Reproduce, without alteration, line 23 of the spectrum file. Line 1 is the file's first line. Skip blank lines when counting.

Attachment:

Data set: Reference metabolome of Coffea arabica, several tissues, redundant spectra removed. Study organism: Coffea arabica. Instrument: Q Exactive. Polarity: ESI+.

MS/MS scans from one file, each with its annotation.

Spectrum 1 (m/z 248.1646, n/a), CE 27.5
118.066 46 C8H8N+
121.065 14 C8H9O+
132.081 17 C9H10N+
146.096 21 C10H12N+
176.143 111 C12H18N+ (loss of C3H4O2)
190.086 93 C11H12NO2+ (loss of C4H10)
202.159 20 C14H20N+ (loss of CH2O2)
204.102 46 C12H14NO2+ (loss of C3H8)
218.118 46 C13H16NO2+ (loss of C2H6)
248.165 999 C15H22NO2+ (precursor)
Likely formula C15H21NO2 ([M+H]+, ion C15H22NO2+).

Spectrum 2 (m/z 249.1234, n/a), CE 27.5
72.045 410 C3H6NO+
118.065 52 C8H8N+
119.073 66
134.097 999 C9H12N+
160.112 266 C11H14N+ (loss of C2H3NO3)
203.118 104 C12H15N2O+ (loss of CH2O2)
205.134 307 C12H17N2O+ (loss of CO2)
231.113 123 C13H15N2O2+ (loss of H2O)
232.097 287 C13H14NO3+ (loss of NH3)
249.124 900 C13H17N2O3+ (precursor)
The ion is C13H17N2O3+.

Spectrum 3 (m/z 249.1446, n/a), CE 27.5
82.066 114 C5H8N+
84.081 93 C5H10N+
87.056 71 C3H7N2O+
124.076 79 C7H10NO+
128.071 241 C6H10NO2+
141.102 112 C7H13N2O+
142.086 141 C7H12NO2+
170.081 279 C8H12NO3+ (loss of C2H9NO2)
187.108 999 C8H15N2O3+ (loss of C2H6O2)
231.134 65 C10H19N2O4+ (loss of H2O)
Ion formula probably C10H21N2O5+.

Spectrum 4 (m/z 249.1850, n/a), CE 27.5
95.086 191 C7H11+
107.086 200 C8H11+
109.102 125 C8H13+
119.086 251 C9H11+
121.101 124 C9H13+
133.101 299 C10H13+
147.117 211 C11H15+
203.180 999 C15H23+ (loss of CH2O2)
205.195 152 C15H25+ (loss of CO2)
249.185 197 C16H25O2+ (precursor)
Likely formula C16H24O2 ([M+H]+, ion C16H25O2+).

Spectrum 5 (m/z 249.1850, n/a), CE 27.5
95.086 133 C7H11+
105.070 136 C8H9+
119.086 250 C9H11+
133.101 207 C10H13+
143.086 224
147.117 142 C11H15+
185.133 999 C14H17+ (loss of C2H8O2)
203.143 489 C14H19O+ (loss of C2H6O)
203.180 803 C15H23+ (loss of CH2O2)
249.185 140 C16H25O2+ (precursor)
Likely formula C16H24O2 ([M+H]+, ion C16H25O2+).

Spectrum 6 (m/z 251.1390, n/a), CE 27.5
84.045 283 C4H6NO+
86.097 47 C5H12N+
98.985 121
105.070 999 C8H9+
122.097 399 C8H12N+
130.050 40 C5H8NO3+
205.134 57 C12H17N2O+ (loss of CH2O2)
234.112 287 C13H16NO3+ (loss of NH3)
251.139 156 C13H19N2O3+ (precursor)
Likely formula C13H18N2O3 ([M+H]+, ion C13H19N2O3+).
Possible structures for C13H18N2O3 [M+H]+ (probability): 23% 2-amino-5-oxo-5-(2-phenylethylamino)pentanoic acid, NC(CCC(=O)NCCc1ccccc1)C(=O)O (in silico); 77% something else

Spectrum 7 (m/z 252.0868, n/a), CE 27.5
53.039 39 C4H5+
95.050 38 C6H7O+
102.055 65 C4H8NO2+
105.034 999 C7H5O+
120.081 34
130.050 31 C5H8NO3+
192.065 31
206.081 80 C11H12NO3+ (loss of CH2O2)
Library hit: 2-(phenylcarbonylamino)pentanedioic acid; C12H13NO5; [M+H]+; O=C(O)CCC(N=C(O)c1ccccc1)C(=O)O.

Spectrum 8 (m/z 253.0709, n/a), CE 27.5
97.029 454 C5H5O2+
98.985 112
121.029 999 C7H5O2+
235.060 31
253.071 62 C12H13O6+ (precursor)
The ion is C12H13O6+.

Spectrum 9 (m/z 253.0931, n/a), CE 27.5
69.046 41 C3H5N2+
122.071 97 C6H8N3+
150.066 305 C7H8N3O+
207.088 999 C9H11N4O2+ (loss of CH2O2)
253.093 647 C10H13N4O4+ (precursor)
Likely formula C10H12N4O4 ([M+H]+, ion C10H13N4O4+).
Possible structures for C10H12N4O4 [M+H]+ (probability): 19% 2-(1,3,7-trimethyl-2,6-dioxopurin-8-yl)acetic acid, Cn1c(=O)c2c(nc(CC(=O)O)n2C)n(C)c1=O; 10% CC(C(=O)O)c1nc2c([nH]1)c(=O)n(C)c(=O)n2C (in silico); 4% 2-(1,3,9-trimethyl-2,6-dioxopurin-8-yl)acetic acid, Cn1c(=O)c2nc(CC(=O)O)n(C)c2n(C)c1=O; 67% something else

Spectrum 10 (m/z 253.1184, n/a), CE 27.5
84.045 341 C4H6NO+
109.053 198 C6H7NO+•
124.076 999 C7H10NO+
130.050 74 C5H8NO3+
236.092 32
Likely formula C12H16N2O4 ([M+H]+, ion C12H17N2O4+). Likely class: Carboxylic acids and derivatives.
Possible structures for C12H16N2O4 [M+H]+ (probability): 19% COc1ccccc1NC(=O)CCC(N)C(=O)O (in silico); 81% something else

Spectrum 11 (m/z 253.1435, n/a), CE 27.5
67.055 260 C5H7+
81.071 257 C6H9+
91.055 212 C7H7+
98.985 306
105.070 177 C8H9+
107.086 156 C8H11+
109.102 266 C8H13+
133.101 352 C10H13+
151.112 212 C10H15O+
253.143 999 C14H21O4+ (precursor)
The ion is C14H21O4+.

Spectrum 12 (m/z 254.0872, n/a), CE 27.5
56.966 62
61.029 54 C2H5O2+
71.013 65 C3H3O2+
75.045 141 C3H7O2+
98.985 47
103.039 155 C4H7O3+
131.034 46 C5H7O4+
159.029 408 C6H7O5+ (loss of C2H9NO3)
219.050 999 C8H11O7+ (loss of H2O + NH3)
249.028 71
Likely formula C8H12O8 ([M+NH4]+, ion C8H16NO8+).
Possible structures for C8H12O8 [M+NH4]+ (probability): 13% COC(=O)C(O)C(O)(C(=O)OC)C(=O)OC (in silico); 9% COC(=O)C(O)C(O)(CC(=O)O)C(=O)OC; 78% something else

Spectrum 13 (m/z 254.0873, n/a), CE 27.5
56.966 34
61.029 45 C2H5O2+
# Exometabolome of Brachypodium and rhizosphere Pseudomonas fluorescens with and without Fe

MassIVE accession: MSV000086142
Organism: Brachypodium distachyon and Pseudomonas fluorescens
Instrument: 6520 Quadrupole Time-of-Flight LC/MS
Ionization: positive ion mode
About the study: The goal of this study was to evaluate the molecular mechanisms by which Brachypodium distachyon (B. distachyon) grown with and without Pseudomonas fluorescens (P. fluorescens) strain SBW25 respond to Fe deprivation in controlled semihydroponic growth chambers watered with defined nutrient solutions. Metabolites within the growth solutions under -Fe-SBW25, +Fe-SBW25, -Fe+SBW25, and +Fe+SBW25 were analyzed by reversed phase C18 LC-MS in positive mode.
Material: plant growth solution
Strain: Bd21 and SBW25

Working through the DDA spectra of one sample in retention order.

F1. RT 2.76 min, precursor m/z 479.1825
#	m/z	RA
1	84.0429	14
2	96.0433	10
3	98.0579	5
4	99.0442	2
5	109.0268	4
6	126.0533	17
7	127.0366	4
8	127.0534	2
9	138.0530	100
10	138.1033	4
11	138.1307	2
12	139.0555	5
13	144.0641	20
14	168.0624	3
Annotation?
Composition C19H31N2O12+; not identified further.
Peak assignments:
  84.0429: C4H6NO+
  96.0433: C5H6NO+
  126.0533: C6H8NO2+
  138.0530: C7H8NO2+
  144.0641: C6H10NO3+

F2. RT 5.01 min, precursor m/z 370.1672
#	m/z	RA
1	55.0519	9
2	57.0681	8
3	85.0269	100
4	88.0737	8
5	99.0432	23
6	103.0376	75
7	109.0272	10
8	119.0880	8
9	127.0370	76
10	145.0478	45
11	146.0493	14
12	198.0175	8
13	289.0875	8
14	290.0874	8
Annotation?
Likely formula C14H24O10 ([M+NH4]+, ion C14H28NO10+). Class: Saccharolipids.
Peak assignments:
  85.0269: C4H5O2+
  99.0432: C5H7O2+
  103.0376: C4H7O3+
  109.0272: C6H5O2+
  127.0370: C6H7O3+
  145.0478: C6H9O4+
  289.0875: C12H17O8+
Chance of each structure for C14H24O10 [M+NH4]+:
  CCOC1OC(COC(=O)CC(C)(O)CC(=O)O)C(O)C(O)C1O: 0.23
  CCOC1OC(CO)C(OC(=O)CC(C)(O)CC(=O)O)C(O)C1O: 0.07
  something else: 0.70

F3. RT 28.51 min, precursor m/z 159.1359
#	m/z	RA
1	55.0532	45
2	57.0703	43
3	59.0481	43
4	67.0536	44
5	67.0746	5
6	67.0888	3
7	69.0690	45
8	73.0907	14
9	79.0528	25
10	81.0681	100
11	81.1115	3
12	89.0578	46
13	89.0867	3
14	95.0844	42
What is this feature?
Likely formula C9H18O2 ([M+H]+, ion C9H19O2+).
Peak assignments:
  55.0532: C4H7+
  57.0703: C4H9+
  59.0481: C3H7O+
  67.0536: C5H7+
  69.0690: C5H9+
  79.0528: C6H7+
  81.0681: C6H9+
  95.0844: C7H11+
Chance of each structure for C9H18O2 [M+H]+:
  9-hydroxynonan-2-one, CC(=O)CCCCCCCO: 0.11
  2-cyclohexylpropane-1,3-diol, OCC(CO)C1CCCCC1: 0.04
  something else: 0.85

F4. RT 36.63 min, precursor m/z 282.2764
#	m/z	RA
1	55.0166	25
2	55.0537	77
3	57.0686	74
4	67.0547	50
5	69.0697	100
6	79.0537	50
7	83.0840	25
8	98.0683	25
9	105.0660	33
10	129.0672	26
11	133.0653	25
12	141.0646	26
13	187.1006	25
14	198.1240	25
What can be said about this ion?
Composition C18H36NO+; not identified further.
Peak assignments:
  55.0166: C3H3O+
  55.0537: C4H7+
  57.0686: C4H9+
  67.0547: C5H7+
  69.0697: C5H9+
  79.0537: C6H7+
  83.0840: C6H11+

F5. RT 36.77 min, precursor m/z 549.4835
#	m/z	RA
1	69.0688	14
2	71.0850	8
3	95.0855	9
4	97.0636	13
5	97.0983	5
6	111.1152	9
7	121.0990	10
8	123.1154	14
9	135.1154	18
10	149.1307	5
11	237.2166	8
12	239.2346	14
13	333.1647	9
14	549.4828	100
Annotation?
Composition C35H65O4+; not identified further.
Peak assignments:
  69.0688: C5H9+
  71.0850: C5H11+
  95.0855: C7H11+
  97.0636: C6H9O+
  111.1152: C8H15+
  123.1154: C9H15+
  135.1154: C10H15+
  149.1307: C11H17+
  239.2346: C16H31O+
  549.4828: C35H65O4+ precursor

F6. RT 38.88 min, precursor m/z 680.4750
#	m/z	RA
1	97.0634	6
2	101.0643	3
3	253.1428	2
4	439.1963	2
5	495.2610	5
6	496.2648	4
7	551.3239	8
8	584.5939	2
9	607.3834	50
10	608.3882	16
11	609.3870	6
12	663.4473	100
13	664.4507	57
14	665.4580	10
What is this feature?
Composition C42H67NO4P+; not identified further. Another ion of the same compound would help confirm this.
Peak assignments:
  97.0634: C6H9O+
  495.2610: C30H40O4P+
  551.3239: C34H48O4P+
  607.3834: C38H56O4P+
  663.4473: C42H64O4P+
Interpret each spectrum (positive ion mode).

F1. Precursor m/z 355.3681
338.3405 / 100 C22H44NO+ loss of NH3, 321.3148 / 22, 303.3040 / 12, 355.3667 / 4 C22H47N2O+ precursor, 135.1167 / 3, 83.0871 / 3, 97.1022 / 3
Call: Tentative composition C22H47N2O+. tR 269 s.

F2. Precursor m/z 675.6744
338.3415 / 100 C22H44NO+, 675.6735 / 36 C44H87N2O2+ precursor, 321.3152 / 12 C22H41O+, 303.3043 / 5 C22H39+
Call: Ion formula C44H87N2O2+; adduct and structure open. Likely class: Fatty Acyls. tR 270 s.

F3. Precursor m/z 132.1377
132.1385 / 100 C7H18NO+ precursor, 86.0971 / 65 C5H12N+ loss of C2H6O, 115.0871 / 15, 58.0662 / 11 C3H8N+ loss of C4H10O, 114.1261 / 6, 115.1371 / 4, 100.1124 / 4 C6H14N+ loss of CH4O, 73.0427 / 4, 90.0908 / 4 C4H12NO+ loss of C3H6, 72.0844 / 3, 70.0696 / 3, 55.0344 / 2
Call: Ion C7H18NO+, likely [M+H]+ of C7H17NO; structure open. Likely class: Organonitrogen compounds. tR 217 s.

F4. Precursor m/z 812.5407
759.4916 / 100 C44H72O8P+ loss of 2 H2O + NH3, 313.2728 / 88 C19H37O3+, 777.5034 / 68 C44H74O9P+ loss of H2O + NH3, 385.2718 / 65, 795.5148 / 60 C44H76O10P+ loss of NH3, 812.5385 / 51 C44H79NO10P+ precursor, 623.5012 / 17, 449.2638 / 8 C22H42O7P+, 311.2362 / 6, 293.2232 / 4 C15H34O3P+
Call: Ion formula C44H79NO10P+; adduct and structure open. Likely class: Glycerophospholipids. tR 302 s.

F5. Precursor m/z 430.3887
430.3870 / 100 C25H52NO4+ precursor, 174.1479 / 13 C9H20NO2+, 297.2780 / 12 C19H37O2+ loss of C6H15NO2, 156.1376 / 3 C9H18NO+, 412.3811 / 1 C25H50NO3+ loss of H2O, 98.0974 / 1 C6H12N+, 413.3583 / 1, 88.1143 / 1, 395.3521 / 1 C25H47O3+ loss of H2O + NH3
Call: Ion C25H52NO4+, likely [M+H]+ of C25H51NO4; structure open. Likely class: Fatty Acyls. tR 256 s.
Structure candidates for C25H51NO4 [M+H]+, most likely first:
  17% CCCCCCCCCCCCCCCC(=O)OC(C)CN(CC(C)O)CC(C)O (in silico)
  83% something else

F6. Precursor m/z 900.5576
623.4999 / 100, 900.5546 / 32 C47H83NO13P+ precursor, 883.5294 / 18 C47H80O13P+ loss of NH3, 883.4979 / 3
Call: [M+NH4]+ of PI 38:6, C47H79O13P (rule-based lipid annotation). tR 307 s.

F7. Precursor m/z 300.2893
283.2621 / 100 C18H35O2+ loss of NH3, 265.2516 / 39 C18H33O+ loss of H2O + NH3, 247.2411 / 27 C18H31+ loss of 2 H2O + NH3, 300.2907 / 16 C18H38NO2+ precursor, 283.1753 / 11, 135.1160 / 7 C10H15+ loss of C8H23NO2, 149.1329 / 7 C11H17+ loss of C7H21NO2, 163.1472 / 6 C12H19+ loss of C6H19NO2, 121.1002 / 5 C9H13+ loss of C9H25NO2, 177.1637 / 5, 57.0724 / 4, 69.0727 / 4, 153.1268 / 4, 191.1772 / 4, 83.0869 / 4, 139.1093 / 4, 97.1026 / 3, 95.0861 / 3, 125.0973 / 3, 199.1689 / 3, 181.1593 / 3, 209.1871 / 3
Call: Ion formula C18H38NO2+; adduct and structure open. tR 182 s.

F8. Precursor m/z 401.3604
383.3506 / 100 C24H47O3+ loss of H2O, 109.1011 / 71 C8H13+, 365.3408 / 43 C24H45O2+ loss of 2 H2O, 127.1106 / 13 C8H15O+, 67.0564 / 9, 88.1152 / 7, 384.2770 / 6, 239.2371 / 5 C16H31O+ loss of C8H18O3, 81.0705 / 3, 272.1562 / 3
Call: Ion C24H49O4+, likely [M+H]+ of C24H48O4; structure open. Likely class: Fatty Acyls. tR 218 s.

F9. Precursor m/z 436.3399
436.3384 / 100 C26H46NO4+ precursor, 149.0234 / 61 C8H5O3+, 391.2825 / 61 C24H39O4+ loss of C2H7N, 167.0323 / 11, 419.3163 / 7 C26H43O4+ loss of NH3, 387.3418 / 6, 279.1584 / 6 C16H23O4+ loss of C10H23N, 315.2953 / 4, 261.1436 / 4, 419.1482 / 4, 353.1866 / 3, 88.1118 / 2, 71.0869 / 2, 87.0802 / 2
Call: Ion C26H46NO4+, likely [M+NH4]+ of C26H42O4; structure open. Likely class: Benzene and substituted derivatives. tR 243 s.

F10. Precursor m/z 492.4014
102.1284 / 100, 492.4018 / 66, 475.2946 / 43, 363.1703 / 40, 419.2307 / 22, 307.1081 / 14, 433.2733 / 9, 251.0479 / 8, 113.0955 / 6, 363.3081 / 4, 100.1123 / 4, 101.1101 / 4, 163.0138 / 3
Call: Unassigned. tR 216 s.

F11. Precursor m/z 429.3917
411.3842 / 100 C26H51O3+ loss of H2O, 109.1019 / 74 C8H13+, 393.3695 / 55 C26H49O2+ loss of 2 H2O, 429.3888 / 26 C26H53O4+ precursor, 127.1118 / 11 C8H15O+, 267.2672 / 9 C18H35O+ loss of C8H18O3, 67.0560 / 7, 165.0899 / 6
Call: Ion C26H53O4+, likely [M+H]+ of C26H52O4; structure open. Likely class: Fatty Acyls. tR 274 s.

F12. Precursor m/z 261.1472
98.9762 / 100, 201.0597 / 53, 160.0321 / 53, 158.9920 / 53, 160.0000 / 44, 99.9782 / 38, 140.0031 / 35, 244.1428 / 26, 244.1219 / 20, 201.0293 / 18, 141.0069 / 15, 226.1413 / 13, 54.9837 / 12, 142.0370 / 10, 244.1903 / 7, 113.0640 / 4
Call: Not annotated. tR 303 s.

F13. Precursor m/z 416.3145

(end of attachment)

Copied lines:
231.113 123 C13H15N2O2+ (loss of H2O)